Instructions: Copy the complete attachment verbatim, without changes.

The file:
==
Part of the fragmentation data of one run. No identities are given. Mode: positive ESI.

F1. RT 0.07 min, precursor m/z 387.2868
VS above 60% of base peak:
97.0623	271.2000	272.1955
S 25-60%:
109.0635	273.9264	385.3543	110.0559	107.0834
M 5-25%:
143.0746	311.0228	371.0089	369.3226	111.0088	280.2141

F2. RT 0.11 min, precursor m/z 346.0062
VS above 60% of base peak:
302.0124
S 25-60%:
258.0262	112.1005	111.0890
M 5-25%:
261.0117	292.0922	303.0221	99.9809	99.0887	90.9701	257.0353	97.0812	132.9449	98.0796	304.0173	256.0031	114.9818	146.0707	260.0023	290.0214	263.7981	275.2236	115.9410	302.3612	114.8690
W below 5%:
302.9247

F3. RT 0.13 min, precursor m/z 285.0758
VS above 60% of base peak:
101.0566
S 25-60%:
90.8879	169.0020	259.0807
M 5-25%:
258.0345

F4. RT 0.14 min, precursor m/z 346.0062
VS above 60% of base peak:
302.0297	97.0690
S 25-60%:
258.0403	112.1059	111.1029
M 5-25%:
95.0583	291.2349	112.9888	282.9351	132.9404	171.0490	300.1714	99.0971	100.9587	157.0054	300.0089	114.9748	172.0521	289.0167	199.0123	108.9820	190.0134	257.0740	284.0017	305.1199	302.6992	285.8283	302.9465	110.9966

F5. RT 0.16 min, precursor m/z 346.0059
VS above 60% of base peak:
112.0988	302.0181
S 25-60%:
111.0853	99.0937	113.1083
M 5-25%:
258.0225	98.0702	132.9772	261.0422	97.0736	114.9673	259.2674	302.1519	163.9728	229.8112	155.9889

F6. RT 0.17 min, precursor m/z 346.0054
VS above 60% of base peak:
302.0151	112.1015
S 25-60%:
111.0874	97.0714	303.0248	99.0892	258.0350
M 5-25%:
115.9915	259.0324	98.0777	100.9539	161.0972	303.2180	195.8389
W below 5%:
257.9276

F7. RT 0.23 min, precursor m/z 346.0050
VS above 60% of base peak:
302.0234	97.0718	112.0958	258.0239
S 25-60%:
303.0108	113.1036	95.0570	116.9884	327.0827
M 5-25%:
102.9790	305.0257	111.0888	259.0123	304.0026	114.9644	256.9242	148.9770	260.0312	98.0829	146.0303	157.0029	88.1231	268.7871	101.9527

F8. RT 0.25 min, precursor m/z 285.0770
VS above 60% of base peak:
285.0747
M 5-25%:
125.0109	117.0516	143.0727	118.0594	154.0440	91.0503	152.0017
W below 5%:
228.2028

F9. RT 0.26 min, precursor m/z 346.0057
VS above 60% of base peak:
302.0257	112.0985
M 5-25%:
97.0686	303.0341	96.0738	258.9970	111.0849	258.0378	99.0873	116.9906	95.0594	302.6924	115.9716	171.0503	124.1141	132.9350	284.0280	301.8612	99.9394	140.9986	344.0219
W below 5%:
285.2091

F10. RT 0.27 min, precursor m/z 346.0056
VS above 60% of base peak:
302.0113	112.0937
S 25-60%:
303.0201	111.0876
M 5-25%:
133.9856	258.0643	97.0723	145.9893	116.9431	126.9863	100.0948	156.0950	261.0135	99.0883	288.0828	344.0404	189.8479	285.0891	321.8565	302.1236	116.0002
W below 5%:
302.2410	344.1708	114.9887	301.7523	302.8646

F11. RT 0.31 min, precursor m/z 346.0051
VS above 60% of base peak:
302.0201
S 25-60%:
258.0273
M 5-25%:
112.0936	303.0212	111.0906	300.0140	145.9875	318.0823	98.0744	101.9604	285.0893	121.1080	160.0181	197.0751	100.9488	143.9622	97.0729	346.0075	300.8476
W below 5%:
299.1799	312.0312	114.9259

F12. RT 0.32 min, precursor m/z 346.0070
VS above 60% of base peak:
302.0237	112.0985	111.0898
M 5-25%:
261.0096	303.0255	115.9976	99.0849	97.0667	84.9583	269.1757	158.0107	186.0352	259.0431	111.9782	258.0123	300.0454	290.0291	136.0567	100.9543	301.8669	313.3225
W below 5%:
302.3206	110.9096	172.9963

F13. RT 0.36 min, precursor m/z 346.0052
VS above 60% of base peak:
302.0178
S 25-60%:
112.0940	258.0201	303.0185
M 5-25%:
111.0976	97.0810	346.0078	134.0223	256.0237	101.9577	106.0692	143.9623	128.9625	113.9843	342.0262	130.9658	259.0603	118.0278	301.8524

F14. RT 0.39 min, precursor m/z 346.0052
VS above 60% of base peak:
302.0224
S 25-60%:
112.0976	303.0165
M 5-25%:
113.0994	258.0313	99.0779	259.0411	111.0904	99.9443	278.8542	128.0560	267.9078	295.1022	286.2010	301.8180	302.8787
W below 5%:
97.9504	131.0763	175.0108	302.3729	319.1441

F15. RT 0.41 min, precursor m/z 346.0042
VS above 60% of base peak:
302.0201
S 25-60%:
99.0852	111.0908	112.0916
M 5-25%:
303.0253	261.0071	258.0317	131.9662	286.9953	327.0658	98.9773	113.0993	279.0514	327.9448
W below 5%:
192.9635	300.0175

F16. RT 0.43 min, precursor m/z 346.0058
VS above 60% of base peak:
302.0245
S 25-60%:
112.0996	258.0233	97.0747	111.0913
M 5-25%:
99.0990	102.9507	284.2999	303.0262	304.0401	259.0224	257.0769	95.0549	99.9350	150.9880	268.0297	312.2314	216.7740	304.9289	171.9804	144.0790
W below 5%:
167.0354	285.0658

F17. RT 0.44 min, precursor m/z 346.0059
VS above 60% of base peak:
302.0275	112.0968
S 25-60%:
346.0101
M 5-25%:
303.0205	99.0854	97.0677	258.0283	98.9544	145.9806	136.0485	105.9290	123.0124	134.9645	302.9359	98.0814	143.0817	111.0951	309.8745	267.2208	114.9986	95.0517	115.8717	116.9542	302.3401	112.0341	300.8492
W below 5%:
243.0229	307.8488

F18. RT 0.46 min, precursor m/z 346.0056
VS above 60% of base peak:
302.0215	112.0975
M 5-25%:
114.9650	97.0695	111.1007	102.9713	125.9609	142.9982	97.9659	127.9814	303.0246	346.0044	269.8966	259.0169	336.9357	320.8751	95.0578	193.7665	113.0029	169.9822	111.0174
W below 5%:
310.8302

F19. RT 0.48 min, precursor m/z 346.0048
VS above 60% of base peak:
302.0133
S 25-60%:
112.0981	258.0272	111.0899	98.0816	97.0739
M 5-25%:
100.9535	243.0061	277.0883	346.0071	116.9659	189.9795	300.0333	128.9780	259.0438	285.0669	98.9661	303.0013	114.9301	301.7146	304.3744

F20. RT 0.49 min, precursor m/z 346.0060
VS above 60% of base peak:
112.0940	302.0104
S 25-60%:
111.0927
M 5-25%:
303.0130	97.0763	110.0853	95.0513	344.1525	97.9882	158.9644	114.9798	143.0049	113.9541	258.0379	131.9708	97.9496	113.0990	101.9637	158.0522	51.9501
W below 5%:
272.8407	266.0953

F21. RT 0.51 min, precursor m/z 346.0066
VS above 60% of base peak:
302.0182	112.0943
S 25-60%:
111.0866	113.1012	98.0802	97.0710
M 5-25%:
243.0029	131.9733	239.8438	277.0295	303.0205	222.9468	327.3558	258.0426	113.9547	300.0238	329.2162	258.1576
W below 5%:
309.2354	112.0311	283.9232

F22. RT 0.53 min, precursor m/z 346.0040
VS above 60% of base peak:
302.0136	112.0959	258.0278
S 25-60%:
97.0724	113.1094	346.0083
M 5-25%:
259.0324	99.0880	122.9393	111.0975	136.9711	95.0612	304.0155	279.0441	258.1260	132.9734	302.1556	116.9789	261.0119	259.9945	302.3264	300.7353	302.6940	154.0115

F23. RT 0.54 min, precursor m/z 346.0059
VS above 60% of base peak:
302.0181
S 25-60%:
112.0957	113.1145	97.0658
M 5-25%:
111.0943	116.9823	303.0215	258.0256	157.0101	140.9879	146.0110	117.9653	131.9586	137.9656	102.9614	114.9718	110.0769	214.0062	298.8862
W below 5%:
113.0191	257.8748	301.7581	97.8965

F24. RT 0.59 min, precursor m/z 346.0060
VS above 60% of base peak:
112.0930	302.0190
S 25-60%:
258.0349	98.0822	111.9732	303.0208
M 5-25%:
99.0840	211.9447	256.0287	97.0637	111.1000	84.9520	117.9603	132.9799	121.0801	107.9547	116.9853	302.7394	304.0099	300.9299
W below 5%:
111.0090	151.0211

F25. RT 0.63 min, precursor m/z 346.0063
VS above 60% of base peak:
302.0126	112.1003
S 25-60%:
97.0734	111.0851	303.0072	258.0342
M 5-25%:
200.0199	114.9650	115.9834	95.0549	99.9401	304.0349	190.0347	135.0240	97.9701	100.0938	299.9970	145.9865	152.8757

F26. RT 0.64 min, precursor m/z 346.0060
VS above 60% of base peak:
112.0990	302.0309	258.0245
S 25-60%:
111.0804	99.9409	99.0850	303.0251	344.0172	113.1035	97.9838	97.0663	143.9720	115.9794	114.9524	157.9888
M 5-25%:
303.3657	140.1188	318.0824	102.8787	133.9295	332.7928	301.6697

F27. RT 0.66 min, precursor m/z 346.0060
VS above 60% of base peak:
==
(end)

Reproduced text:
Part of the fragmentation data of one run. No identities are given. Mode: positive ESI.

F1. RT 0.07 min, precursor m/z 387.2868
VS above 60% of base peak:
97.0623	271.2000	272.1955
S 25-60%:
109.0635	273.9264	385.3543	110.0559	107.0834
M 5-25%:
143.0746	311.0228	371.0089	369.3226	111.0088	280.2141

F2. RT 0.11 min, precursor m/z 346.0062
VS above 60% of base peak:
302.0124
S 25-60%:
258.0262	112.1005	111.0890
M 5-25%:
261.0117	292.0922	303.0221	99.9809	99.0887	90.9701	257.0353	97.0812	132.9449	98.0796	304.0173	256.0031	114.9818	146.0707	260.0023	290.0214	263.7981	275.2236	115.9410	302.3612	114.8690
W below 5%:
302.9247

F3. RT 0.13 min, precursor m/z 285.0758
VS above 60% of base peak:
101.0566
S 25-60%:
90.8879	169.0020	259.0807
M 5-25%:
258.0345

F4. RT 0.14 min, precursor m/z 346.0062
VS above 60% of base peak:
302.0297	97.0690
S 25-60%:
258.0403	112.1059	111.1029
M 5-25%:
95.0583	291.2349	112.9888	282.9351	132.9404	171.0490	300.1714	99.0971	100.9587	157.0054	300.0089	114.9748	172.0521	289.0167	199.0123	108.9820	190.0134	257.0740	284.0017	305.1199	302.6992	285.8283	302.9465	110.9966

F5. RT 0.16 min, precursor m/z 346.0059
VS above 60% of base peak:
112.0988	302.0181
S 25-60%:
111.0853	99.0937	113.1083
M 5-25%:
258.0225	98.0702	132.9772	261.0422	97.0736	114.9673	259.2674	302.1519	163.9728	229.8112	155.9889

F6. RT 0.17 min, precursor m/z 346.0054
VS above 60% of base peak:
302.0151	112.1015
S 25-60%:
111.0874	97.0714	303.0248	99.0892	258.0350
M 5-25%:
115.9915	259.0324	98.0777	100.9539	161.0972	303.2180	195.8389
W below 5%:
257.9276

F7. RT 0.23 min, precursor m/z 346.0050
VS above 60% of base peak:
302.0234	97.0718	112.0958	258.0239
S 25-60%:
303.0108	113.1036	95.0570	116.9884	327.0827
M 5-25%:
102.9790	305.0257	111.0888	259.0123	304.0026	114.9644	256.9242	148.9770	260.0312	98.0829	146.0303	157.0029	88.1231	268.7871	101.9527

F8. RT 0.25 min, precursor m/z 285.0770
VS above 60% of base peak:
285.0747
M 5-25%:
125.0109	117.0516	143.0727	118.0594	154.0440	91.0503	152.0017
W below 5%:
228.2028

F9. RT 0.26 min, precursor m/z 346.0057
VS above 60% of base peak:
302.0257	112.0985
M 5-25%:
97.0686	303.0341	96.0738	258.9970	111.0849	258.0378	99.0873	116.9906	95.0594	302.6924	115.9716	171.0503	124.1141	132.9350	284.0280	301.8612	99.9394	140.9986	344.0219
W below 5%:
285.2091

F10. RT 0.27 min, precursor m/z 346.0056
VS above 60% of base peak:
302.0113	112.0937
S 25-60%:
303.0201	111.0876
M 5-25%:
133.9856	258.0643	97.0723	145.9893	116.9431	126.9863	100.0948	156.0950	261.0135	99.0883	288.0828	344.0404	189.8479	285.0891	321.8565	302.1236	116.0002
W below 5%:
302.2410	344.1708	114.9887	301.7523	302.8646

F11. RT 0.31 min, precursor m/z 346.0051
VS above 60% of base peak:
302.0201
S 25-60%:
258.0273
M 5-25%:
112.0936	303.0212	111.0906	300.0140	145.9875	318.0823	98.0744	101.9604	285.0893	121.1080	160.0181	197.0751	100.9488	143.9622	97.0729	346.0075	300.8476
W below 5%:
299.1799	312.0312	114.9259

F12. RT 0.32 min, precursor m/z 346.0070
VS above 60% of base peak:
302.0237	112.0985	111.0898
M 5-25%:
261.0096	303.0255	115.9976	99.0849	97.0667	84.9583	269.1757	158.0107	186.0352	259.0431	111.9782	258.0123	300.0454	290.0291	136.0567	100.9543	301.8669	313.3225
W below 5%:
302.3206	110.9096	172.9963

F13. RT 0.36 min, precursor m/z 346.0052
VS above 60% of base peak:
302.0178
S 25-60%:
112.0940	258.0201	303.0185
M 5-25%:
111.0976	97.0810	346.0078	134.0223	256.0237	101.9577	106.0692	143.9623	128.9625	113.9843	342.0262	130.9658	259.0603	118.0278	301.8524

F14. RT 0.39 min, precursor m/z 346.0052
VS above 60% of base peak:
302.0224
S 25-60%:
112.0976	303.0165
M 5-25%:
113.0994	258.0313	99.0779	259.0411	111.0904	99.9443	278.8542	128.0560	267.9078	295.1022	286.2010	301.8180	302.8787
W below 5%:
97.9504	131.0763	175.0108	302.3729	319.1441

F15. RT 0.41 min, precursor m/z 346.0042
VS above 60% of base peak:
302.0201
S 25-60%:
99.0852	111.0908	112.0916
M 5-25%:
303.0253	261.0071	258.0317	131.9662	286.9953	327.0658	98.9773	113.0993	279.0514	327.9448
W below 5%:
192.9635	300.0175

F16. RT 0.43 min, precursor m/z 346.0058
VS above 60% of base peak:
302.0245
S 25-60%:
112.0996	258.0233	97.0747	111.0913
M 5-25%:
99.0990	102.9507	284.2999	303.0262	304.0401	259.0224	257.0769	95.0549	99.9350	150.9880	268.0297	312.2314	216.7740	304.9289	171.9804	144.0790
W below 5%:
167.0354	285.0658

F17. RT 0.44 min, precursor m/z 346.0059
VS above 60% of base peak:
302.0275	112.0968
S 25-60%:
346.0101
M 5-25%:
303.0205	99.0854	97.0677	258.0283	98.9544	145.9806	136.0485	105.9290	123.0124	134.9645	302.9359	98.0814	143.0817	111.0951	309.8745	267.2208	114.9986	95.0517	115.8717	116.9542	302.3401	112.0341	300.8492
W below 5%:
243.0229	307.8488

F18. RT 0.46 min, precursor m/z 346.0056
VS above 60% of base peak:
302.0215	112.0975
M 5-25%:
114.9650	97.0695	111.1007	102.9713	125.9609	142.9982	97.9659	127.9814	303.0246	346.0044	269.8966	259.0169	336.9357	320.8751	95.0578	193.7665	113.0029	169.9822	111.0174
W below 5%:
310.8302

F19. RT 0.48 min, precursor m/z 346.0048
VS above 60% of base peak:
302.0133
S 25-60%:
112.0981	258.0272	111.0899	98.0816	97.0739
M 5-25%:
100.9535	243.0061	277.0883	346.0071	116.9659	189.9795	300.0333	128.9780	259.0438	285.0669	98.9661	303.0013	114.9301	301.7146	304.3744

F20. RT 0.49 min, precursor m/z 346.0060
VS above 60% of base peak:
112.0940	302.0104
S 25-60%:
111.0927
M 5-25%:
303.0130	97.0763	110.0853	95.0513	344.1525	97.9882	158.9644	114.9798	143.0049	113.9541	258.0379	131.9708	97.9496	113.0990	101.9637	158.0522	51.9501
W below 5%:
272.8407	266.0953

F21. RT 0.51 min, precursor m/z 346.0066
VS above 60% of base peak:
302.0182	112.0943
S 25-60%:
111.0866	113.1012	98.0802	97.0710
M 5-25%:
243.0029	131.9733	239.8438	277.0295	303.0205	222.9468	327.3558	258.0426	113.9547	300.0238	329.2162	258.1576
W below 5%:
309.2354	112.0311	283.9232

F22. RT 0.53 min, precursor m/z 346.0040
VS above 60% of base peak:
302.0136	112.0959	258.0278
S 25-60%:
97.0724	113.1094	346.0083
M 5-25%:
259.0324	99.0880	122.9393	111.0975	136.9711	95.0612	304.0155	279.0441	258.1260	132.9734	302.1556	116.9789	261.0119	259.9945	302.3264	300.7353	302.6940	154.0115

F23. RT 0.54 min, precursor m/z 346.0059
VS above 60% of base peak:
302.0181
S 25-60%:
112.0957	113.1145	97.0658
M 5-25%:
111.0943	116.9823	303.0215	258.0256	157.0101	140.9879	146.0110	117.9653	131.9586	137.9656	102.9614	114.9718	110.0769	214.0062	298.8862
W below 5%:
113.0191	257.8748	301.7581	97.8965

F24. RT 0.59 min, precursor m/z 346.0060
VS above 60% of base peak:
112.0930	302.0190
S 25-60%:
258.0349	98.0822	111.9732	303.0208
M 5-25%:
99.0840	211.9447	256.0287	97.0637	111.1000	84.9520	117.9603	132.9799	121.0801	107.9547	116.9853	302.7394	304.0099	300.9299
W below 5%:
111.0090	151.0211

F25. RT 0.63 min, precursor m/z 346.0063
VS above 60% of base peak:
302.0126	112.1003
S 25-60%:
97.0734	111.0851	303.0072	258.0342
M 5-25%:
200.0199	114.9650	115.9834	95.0549	99.9401	304.0349	190.0347	135.0240	97.9701	100.0938	299.9970	145.9865	152.8757

F26. RT 0.64 min, precursor m/z 346.0060
VS above 60% of base peak:
112.0990	302.0309	258.0245
S 25-60%:
111.0804	99.9409	99.0850	303.0251	344.0172	113.1035	97.9838	97.0663	143.9720	115.9794	114.9524	157.9888
M 5-25%:
303.3657	140.1188	318.0824	102.8787	133.9295	332.7928	301.6697

F27. RT 0.66 min, precursor m/z 346.0060
VS above 60% of base peak: